In the Journals

Long-term mortality risk highest among young patients after ICU discharge

Although aging was associated with an increased risk for mortality in the 3 years following hospital ICU discharge, long-term mortality was highest among young patients after standardizing for age and sex, according to a study published in JAMA Network Open.

“The benefit of ICU admission for elderly patients has been questioned because it may lead to unnecessary invasive care and avoidable health care expenditure,” Alice Atramont, MD, MSc, of Caisse Nationale d’Assurance Maladie (CNAM) in Paris, France, and colleagues wrote. “In France, the number of ICU beds per 100,000 population is at the European mean, with no financial barriers to access ICU care because of a national health insurance system offering universal coverage for the French population. However, there are few wide-scale population-based studies that document short-term and long-term outcomes of adult patients after ICU discharge across all age strata.”

Using data from the French national health system database, researchers conducted a cohort study of 133,966 patients (median age, 65 years; 59.9% men) who were admitted to French ICUs from Jan. 1 to Dec. 31, 2013 (48% admitted for surgical procedures; 16.3% admitted for respiratory disease).

Participants were divided into 10 different age strata from 18 to 34 years to 90 years and older.

To compare the mortality rate between the study population and the general population, researchers calculated age- and-sex-standardized mortality ratios, defined as the ratio of observed deaths within the study population divided by expected deaths. These ratios were considered for the first, second and third years after hospital discharge for survivors of each period.

The primary outcomes of the study were in-hospital mortality and mortality at 3 months and 3 years after hospital discharge.

Researchers found that, for the entire study population, in-hospital mortality was 19% and 3-year mortality was 39.7%. Including only those discharged alive from the hospital, 6.8% died by 3 months and 25.8% died by 3 years.

Researchers observed that risk for mortality increased progressively across all age strata, with 3-year post-discharge mortality rates at 44.9% in patients 80 years or older and 22.5% in those younger than 80.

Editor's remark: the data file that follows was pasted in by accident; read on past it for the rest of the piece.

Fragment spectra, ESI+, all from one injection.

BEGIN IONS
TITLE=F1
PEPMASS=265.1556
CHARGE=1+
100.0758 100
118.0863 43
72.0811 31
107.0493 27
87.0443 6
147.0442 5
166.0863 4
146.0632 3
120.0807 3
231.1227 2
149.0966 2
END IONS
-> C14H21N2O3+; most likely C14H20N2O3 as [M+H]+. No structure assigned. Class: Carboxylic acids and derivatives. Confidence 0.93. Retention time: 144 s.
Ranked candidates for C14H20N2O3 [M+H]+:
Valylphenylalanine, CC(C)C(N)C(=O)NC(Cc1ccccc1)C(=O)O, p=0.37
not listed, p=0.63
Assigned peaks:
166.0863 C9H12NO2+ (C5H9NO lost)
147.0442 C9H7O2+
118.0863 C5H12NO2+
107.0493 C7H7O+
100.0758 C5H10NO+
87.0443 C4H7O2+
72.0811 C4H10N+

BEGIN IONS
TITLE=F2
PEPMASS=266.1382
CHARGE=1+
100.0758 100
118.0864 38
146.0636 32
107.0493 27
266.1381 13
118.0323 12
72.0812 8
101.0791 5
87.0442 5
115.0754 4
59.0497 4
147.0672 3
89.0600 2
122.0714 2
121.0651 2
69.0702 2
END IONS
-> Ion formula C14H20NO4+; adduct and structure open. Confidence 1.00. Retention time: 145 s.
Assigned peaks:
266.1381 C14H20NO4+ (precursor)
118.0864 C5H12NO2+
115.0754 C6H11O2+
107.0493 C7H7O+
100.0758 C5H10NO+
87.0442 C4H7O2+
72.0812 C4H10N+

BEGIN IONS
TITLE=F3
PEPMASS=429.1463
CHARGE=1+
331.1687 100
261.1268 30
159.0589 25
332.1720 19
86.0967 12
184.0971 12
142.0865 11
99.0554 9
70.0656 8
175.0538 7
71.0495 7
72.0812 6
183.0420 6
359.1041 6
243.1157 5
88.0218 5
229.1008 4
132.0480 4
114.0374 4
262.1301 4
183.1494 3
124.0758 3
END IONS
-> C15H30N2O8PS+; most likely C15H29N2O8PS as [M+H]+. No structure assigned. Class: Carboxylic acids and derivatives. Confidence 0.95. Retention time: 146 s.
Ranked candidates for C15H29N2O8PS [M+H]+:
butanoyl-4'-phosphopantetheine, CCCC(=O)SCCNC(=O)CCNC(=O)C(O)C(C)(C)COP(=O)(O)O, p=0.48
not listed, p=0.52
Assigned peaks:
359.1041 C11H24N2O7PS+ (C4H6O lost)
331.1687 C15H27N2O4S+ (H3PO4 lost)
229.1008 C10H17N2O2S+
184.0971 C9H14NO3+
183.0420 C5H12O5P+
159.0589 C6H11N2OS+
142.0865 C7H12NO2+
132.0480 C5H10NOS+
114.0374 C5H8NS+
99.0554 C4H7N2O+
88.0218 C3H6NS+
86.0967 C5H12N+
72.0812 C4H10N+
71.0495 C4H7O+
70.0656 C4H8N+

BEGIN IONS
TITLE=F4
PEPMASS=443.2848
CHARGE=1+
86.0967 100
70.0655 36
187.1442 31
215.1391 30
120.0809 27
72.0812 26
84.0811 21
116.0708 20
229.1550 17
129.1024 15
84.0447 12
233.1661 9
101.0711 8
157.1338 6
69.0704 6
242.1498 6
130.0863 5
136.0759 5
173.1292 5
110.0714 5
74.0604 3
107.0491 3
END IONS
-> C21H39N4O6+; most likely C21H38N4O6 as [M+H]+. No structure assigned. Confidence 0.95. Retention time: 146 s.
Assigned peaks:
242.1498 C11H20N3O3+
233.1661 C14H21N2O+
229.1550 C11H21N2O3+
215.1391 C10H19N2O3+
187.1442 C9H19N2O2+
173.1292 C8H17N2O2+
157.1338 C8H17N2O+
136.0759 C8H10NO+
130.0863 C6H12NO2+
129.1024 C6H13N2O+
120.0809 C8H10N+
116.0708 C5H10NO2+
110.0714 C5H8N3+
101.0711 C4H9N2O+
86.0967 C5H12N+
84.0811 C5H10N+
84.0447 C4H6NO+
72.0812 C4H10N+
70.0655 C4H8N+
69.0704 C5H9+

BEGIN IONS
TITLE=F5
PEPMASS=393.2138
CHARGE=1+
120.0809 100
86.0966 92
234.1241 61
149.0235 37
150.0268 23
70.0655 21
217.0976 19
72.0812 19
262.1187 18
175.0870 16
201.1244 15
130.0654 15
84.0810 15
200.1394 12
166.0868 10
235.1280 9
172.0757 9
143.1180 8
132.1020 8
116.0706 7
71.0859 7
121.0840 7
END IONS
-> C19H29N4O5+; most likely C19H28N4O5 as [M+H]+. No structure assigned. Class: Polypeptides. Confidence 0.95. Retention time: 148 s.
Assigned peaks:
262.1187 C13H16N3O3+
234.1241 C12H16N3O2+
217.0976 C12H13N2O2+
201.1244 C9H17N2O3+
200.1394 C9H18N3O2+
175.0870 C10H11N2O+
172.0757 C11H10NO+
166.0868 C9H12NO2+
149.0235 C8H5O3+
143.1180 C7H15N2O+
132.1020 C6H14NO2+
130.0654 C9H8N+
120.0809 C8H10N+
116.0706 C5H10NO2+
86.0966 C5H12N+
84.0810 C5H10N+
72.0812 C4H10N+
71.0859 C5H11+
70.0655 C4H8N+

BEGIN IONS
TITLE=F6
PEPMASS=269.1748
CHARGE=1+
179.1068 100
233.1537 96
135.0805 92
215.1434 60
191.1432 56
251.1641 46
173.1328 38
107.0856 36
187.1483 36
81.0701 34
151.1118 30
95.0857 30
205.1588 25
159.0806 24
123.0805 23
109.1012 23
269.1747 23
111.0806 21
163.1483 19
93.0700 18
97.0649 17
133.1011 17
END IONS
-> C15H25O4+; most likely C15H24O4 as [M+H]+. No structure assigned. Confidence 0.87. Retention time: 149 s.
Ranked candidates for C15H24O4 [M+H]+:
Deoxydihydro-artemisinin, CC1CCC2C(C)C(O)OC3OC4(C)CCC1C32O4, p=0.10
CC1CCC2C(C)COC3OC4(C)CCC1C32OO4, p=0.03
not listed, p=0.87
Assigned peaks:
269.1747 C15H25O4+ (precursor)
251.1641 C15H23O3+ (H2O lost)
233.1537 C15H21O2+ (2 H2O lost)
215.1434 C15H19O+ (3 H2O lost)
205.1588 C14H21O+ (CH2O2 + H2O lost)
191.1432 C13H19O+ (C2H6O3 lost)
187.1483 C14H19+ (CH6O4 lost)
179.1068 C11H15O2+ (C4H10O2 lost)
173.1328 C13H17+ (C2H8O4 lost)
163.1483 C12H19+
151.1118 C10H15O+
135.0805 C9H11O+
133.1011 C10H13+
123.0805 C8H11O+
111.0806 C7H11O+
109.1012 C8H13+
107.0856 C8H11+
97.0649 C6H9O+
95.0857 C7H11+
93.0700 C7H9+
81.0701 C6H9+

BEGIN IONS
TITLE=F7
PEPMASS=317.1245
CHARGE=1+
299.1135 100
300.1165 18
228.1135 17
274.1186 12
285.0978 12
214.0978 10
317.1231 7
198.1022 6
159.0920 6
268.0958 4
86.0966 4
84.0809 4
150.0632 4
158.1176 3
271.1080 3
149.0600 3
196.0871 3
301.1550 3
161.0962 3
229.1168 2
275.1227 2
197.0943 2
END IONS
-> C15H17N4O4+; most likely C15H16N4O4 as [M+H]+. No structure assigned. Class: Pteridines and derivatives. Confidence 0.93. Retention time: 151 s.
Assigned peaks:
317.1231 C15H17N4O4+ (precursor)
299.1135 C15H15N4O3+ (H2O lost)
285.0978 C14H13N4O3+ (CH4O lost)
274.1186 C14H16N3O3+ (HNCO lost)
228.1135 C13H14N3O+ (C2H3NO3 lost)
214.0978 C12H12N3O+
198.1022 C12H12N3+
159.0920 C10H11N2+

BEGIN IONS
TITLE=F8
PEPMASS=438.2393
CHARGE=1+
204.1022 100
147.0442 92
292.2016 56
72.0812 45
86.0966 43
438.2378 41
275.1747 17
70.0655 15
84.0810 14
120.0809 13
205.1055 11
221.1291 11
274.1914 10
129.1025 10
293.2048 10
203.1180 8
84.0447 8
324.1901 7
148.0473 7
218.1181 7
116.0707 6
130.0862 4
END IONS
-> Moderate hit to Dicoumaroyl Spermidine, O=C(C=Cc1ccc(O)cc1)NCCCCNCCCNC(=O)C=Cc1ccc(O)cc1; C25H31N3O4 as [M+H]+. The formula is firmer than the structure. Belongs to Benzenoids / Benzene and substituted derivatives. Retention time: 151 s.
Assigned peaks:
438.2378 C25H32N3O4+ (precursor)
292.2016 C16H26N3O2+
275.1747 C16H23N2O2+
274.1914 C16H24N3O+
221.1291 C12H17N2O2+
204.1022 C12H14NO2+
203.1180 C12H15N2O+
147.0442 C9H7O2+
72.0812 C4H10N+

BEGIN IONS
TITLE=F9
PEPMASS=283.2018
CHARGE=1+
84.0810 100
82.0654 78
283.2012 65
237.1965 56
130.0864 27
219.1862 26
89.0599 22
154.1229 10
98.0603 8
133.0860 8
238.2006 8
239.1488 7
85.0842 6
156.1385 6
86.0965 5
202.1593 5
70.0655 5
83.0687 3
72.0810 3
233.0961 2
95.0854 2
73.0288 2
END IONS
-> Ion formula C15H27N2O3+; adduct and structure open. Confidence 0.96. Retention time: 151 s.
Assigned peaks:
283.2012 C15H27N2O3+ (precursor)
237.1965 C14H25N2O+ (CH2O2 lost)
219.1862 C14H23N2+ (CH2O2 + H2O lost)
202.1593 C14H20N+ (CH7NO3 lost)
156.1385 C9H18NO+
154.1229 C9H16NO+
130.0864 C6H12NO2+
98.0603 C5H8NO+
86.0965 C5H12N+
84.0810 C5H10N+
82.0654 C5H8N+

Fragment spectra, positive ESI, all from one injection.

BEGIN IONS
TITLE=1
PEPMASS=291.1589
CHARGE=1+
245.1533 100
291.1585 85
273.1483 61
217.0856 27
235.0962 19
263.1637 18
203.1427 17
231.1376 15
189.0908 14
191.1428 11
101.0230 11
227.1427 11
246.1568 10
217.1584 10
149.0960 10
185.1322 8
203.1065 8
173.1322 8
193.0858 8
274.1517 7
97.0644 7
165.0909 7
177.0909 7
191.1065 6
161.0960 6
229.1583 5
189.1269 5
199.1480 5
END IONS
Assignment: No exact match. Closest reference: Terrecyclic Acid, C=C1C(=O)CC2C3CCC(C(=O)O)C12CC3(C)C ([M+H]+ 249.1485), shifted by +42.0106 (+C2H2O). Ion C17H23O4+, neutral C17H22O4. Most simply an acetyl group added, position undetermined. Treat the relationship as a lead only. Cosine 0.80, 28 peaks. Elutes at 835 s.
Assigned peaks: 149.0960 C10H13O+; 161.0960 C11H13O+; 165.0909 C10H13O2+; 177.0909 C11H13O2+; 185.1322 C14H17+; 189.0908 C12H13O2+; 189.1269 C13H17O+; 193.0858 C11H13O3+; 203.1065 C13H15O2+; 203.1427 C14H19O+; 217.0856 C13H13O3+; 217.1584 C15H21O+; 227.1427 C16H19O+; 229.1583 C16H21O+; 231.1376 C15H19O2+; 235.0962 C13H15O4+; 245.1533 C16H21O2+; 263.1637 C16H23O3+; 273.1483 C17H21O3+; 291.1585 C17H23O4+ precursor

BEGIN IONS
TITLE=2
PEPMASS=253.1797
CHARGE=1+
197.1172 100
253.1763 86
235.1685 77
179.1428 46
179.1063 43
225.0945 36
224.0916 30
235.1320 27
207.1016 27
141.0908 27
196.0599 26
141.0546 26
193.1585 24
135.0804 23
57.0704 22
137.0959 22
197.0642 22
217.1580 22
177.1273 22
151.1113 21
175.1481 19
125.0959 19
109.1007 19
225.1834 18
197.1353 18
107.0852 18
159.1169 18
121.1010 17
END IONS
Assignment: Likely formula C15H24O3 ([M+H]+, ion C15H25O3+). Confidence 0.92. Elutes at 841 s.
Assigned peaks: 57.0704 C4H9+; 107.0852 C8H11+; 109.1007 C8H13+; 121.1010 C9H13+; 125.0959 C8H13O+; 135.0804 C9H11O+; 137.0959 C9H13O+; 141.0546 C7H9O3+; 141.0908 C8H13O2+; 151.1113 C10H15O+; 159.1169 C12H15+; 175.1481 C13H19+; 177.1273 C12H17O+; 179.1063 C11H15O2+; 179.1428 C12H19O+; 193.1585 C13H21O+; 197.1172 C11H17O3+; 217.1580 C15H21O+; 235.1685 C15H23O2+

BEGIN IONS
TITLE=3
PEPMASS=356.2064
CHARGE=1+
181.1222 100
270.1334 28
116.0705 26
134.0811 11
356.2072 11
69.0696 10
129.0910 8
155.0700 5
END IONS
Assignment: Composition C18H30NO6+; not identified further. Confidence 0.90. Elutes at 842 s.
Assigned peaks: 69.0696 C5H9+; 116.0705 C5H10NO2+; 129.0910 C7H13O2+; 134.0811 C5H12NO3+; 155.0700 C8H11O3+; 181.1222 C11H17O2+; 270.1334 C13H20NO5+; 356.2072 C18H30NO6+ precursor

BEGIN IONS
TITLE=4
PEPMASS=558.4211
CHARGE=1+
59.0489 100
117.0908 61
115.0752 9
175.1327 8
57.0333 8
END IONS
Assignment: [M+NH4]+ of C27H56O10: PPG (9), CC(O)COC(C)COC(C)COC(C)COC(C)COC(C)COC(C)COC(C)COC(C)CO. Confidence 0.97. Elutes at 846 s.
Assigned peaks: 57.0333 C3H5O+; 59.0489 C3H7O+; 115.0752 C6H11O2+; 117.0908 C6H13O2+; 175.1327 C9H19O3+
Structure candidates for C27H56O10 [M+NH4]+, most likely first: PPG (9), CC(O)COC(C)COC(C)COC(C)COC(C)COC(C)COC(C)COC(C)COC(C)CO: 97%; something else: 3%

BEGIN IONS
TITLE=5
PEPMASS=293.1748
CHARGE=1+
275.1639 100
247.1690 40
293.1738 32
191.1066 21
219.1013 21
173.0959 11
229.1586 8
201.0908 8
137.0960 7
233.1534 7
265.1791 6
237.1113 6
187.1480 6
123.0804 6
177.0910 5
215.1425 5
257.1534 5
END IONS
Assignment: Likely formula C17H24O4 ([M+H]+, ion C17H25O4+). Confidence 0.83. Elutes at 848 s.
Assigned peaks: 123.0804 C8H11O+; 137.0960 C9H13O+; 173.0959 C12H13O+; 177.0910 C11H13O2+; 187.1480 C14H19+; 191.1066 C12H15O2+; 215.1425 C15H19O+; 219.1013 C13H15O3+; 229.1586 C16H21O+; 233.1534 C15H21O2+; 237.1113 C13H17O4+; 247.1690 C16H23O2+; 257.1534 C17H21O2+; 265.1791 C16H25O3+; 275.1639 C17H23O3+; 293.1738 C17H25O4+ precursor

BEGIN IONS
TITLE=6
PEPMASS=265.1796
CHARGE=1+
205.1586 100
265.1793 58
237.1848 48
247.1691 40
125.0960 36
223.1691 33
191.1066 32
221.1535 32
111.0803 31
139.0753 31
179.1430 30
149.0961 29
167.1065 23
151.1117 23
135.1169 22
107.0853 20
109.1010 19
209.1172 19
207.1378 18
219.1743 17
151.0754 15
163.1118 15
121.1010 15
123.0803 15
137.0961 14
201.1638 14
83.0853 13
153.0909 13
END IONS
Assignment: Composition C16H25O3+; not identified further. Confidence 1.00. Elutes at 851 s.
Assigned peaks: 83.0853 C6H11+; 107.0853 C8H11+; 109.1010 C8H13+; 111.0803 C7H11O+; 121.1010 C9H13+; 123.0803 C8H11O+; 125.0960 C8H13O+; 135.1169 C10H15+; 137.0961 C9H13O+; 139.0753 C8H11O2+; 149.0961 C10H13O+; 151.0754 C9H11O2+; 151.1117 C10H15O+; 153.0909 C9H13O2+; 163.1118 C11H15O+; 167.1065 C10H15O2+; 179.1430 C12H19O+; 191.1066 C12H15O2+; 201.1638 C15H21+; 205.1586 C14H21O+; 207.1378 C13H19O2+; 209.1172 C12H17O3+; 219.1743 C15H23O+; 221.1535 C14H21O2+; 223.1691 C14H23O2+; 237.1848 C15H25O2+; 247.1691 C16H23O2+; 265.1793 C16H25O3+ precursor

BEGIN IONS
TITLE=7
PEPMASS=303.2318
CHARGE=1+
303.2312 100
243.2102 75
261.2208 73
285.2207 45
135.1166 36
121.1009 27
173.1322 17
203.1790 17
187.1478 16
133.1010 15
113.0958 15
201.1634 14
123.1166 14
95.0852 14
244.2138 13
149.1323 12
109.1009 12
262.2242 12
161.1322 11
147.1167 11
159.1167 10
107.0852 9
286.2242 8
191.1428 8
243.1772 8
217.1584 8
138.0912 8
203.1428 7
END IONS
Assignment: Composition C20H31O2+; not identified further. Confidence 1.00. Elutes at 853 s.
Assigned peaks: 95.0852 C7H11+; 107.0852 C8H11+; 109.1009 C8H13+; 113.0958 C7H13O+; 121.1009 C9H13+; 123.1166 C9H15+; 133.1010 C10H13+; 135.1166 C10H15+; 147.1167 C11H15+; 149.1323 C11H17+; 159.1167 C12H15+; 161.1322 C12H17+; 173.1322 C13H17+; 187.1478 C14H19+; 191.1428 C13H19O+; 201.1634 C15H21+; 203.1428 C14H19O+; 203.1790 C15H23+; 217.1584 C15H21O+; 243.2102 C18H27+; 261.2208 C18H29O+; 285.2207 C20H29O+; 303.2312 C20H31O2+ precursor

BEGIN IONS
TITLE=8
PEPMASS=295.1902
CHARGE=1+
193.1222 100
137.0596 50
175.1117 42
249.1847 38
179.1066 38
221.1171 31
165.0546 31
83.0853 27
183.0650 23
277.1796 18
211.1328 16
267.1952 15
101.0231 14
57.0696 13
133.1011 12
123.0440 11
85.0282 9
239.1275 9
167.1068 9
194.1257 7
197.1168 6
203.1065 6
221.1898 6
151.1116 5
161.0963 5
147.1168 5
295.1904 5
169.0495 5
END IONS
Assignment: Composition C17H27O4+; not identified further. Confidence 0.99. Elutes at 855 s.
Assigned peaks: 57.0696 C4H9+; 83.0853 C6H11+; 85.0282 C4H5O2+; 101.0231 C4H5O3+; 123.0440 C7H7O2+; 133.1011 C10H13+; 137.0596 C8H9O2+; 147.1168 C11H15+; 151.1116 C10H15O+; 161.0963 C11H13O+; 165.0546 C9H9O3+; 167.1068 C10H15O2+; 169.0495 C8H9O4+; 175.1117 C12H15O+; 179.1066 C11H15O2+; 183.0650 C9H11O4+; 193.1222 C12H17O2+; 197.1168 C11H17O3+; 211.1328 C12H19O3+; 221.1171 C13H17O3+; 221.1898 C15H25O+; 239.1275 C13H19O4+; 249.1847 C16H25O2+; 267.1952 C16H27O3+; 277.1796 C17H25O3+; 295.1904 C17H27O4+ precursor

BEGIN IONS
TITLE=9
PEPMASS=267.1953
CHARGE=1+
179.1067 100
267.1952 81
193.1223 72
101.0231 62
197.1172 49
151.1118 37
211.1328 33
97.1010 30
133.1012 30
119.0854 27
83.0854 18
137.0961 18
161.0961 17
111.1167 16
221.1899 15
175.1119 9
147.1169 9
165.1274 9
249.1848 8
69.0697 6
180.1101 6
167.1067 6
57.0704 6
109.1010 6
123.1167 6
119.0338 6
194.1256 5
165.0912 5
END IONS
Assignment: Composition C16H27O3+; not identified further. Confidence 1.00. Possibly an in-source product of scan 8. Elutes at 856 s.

However, after age and sex standardization, younger patients had higher mortality ratios than older patients, with excess mortality being highest among young patients during their first year after hospital discharge (6.64; 95% CI, 6.61-6.73). This persisted into the second (3.50; 95% CI, 3.48-3.55) and third year (2.86; 95% CI, 2.84-2.91). For patients 80 years or older, the mortality risk was close to that of the general population.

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Although aging was associated with an increased risk for mortality in the 3 years following hospital ICU discharge, long-term mortality was highest among young patients after standardizing for age and sex.
Source: Adobe Stock

Finally, researchers found that age, sex, most comorbidities, most reasons for hospitalization and most ICU procedures were associated with in-hospital mortality, whereas female sex, a medical history of end-stage renal disease and the use of noninvasive mechanical ventilation were associated with in-hospital survival.

The researchers noted that, although the observation that the higher mortality risk in older patients was closer to the general population when matched for age than younger patients could appear contradictory, “these results are likely associated with the higher life expectancy of younger people. After an acute event, the youngest patients have more years of lives lost in the event of death than elderly patients.”

“Despite living in a high-income country with wide access to health care, approximately 40% of patients admitted to French ICUs did not survive 3 years,” the researchers concluded. “These results suggest that efforts are probably required to improve immediate management after ICU discharge, especially among younger patients. Such initiatives could include developing post-acute care facilities or appropriate home care in patients discharged from the ICU. Transition from acute care to home was likely underappreciated herein and may represent a factor for potential improvement in these patients.” – by Melissa J. Webb